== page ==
Children with ADHD act automatically, without control or thinking beforehand, and are unable to concentrate easily. They are generally able to understand instructions provided to them, but show difficulties in the performance of activities, in remaining seated, focusing their attention and attending to specific details included in the tasks assigned to them.

In fact, a differential diagnostic is necessary with anxious or 'hyperexcited' children, or those who are experiencing traumatic situations such as the divorce or separation of their parents or significant others, sudden changes in their lifestyle, etc.—especially at critical ages. The onset of ADHD's persistent symptoms in activities of daily living—school and family life, social relationships— is affecting their performance in each of these domains.

The multiple causes mentioned by ADHD experts suggest that the aetiology is multifactorial. Some brain areas are approximatively five to ten percent smaller in terms of size and activity level in children with ADHD. Moreover, significant changes in brain chemicals were observed in these studies.

While brain neurons "speak" to each other, different neurotransmitting substances establish synaptic connections through a system similar to the telephone. These neurotransmitters rely upon a specific network of grouped neurons that create real paths or anatomical systems. Each of these has its own function: memory and vigilance rely upon the cholinergic system; the motor system relies upon the dopaminergic system; and the noradrenergic system involves dreams, mood swings, as well as satisfaction and dissatisfaction feelings. It would appear that, in children with ADHD, all of these systems are altered despite the diversity of cognitive impairments; yet, clinical research shows that frontal structures and central nucleus are the most affected areas of the brain (Barkley, 1998).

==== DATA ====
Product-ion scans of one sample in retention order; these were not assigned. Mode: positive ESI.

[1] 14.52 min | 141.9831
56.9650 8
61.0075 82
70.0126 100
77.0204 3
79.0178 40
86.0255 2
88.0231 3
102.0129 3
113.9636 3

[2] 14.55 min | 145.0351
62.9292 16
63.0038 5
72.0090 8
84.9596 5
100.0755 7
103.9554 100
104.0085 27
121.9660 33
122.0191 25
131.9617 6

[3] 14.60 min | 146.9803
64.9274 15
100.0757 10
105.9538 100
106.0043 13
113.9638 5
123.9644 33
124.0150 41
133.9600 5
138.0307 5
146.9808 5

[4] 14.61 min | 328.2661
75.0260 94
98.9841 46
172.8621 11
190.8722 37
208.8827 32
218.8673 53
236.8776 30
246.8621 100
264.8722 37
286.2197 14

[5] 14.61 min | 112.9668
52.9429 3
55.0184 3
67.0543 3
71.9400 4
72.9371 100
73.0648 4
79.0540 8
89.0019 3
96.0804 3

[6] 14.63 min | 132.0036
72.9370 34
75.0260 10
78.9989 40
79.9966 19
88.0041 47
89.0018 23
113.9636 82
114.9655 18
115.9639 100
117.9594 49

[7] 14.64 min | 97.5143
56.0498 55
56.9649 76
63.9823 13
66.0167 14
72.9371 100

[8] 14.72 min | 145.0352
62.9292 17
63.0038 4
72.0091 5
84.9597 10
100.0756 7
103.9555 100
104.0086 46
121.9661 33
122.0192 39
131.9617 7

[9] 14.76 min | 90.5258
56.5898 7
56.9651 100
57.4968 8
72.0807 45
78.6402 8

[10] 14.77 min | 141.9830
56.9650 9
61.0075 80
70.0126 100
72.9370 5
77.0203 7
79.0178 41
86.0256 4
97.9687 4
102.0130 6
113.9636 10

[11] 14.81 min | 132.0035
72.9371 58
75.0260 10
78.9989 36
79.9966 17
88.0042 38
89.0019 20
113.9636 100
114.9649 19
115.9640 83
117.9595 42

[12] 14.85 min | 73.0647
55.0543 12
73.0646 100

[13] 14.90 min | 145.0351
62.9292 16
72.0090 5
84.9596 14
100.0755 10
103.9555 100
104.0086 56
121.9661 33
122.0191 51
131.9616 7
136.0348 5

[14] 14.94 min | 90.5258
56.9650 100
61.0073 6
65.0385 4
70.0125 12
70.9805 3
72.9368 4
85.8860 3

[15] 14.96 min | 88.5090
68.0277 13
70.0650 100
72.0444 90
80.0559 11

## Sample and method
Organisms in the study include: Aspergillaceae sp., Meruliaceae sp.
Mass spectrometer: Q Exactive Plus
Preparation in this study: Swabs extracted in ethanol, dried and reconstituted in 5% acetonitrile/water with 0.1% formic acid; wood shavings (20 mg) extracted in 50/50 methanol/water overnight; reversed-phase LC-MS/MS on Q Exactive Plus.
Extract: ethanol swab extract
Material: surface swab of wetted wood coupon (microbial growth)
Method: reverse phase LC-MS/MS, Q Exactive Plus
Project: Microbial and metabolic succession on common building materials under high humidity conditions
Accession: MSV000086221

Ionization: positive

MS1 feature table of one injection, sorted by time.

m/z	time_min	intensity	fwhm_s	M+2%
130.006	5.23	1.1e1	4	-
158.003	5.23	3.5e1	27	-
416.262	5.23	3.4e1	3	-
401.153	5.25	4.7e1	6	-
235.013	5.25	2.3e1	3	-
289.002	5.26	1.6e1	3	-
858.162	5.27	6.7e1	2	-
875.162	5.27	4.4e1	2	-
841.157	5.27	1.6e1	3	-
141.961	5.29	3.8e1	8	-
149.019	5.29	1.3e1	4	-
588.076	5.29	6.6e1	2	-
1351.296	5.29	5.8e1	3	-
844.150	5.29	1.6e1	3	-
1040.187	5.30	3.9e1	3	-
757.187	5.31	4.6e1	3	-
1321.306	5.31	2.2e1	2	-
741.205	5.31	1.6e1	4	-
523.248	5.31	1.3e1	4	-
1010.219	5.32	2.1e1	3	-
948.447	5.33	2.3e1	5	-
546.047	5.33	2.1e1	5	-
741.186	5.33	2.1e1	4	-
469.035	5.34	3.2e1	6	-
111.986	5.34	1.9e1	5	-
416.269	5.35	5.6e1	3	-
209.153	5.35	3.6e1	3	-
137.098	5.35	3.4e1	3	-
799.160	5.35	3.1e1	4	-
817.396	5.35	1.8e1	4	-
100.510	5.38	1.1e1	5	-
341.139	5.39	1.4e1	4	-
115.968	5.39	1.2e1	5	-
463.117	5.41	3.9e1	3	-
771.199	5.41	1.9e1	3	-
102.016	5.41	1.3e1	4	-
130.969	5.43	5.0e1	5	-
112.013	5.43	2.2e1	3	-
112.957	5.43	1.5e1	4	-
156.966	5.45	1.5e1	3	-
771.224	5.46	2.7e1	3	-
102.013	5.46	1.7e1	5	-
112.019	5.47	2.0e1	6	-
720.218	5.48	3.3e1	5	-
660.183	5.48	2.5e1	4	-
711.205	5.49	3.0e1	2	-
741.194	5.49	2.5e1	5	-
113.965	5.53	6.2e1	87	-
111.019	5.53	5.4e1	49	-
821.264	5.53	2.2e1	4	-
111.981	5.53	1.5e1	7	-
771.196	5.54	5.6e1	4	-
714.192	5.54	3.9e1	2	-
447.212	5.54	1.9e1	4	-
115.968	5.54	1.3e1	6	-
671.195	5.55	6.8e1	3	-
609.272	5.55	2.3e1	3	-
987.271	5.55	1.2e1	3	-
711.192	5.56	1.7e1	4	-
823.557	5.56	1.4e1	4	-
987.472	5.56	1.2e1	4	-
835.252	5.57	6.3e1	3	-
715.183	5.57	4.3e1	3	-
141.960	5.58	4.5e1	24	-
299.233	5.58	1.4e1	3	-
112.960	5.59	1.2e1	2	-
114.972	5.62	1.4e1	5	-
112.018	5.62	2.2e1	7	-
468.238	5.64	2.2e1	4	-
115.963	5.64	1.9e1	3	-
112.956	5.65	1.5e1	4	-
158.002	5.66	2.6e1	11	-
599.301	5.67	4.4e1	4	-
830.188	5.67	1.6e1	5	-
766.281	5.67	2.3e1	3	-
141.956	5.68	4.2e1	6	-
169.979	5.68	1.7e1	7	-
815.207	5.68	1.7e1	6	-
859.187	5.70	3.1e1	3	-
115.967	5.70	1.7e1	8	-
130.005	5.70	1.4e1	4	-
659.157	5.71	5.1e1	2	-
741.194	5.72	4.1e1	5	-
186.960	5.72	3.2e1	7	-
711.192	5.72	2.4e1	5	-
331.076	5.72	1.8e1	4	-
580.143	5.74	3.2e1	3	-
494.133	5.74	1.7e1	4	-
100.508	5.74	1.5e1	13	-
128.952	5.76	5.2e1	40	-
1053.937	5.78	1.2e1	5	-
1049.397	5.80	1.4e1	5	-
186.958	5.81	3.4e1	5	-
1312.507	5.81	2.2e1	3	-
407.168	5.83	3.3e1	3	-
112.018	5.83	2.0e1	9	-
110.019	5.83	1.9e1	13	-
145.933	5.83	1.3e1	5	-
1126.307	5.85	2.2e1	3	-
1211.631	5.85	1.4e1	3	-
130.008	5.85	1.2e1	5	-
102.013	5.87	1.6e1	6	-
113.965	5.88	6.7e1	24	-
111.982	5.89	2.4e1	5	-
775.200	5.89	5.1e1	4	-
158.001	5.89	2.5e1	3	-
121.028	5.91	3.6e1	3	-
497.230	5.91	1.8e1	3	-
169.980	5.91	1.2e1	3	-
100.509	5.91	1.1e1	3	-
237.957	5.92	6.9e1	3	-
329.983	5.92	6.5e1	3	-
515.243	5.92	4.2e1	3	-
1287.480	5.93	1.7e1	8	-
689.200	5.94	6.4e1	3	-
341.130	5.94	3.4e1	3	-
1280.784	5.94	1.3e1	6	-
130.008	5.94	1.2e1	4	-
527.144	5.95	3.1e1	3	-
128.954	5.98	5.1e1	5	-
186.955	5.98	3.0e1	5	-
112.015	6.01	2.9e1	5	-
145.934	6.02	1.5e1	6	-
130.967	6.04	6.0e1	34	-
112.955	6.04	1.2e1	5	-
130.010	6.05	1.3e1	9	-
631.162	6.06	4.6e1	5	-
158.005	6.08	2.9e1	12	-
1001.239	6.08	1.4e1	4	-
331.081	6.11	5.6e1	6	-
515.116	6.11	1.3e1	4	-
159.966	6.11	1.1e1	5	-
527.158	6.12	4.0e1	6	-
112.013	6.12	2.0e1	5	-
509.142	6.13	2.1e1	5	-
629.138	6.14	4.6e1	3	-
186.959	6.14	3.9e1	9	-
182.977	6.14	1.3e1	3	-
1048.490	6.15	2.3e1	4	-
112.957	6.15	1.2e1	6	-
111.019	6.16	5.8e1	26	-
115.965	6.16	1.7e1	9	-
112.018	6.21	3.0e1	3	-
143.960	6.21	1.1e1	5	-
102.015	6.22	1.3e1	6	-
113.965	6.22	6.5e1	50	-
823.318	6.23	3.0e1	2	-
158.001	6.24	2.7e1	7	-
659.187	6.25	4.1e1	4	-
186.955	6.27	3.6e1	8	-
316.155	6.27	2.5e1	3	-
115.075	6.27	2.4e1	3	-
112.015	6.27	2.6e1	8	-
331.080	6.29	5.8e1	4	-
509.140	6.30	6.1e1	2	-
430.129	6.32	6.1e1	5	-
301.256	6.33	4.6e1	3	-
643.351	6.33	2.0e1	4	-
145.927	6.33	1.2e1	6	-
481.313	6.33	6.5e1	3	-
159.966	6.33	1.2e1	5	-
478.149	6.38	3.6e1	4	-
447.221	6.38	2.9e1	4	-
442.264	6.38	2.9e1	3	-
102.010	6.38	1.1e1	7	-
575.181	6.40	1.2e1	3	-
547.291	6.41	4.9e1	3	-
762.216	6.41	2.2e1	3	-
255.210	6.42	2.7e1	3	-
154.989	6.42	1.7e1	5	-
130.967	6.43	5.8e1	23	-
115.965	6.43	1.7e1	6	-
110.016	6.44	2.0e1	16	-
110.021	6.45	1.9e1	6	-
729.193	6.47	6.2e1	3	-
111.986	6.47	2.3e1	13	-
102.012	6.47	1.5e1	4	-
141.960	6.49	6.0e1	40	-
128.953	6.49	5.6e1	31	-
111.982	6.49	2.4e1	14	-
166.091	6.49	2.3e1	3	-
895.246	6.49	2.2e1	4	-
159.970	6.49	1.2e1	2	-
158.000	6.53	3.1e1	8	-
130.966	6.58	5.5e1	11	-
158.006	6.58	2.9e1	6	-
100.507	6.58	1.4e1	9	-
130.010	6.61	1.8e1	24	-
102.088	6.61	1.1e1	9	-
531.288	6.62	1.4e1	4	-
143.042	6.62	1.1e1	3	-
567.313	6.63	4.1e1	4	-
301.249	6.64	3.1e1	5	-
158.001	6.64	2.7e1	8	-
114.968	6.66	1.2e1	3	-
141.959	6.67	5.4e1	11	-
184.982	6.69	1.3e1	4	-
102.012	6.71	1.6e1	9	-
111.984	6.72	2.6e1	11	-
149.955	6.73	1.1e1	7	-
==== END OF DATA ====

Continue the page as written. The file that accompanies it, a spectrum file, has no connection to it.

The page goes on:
Clinical Criteria in the Diagnosis of ADHD

Clinical Manifestations of Cognitive Impairments

  1. Executive Function: children with ADHD show difficulties in planning, organizing, and performing strategies.
  2. Attention Function: inattention due to inability in paying attention to details, along with an increased number of careless mistakes committed out of negligence in several domains of daily living. Difficulties in sustaining attention while performing activities or games. Children show severe problems when they must follow through on instructions and tend to avoid tasks that require sustained mental effort. Moreover, they show an apparent trend in losing their personal belongings or forgetting their academic obligations.
  3. Memory Function: often forgetful of daily duties, instructions, orders, and recommendations. Difficulties in recalling general information, even with intense effort.
  4. Perceptive Function: obvious hearing impairments.

Clinical Manifestations of Motor Impairments

In most patients with ADHD, there is evidence of motor instability, which manifests itself in motor symptoms such as dyskinesia, instability, or body language indicating shyness.

  • Difficulty in remaining seated: leaves seat in class or other places where staying seated is expected, such as during mealtimes or social gatherings; fidgets with hands, feet, or squirm in seat.
  • Difficulty awaiting turn or standing in line. Runs about or climbs excessively when it is inappropriate.
  • Talks excessively: blurts out answers before questions have been completed.
  • Tendency to interrupt: interrupts or intrudes on others, such as butting into conversations or games.
  • Difficulty engaging in quiet activities.
  • Feeling of always being "in a hurry".

Criteria that must be present for a boy or a girl to be diagnosed as hyperactive or impulsive:

  • behaviors including the sub-types mentioned in the list of motor impairments (1-3) must occur before seven years old;
  • these behaviors must be more intense than those observed in other children of the same age group;
  • this type of behavior must last at least six months; and,
  • these behaviors must be occurring and having negative impacts in at least two domains of the child's life (in several activities of daily living: at school, at home, in kindergarten, or in social relationships with peers or friends).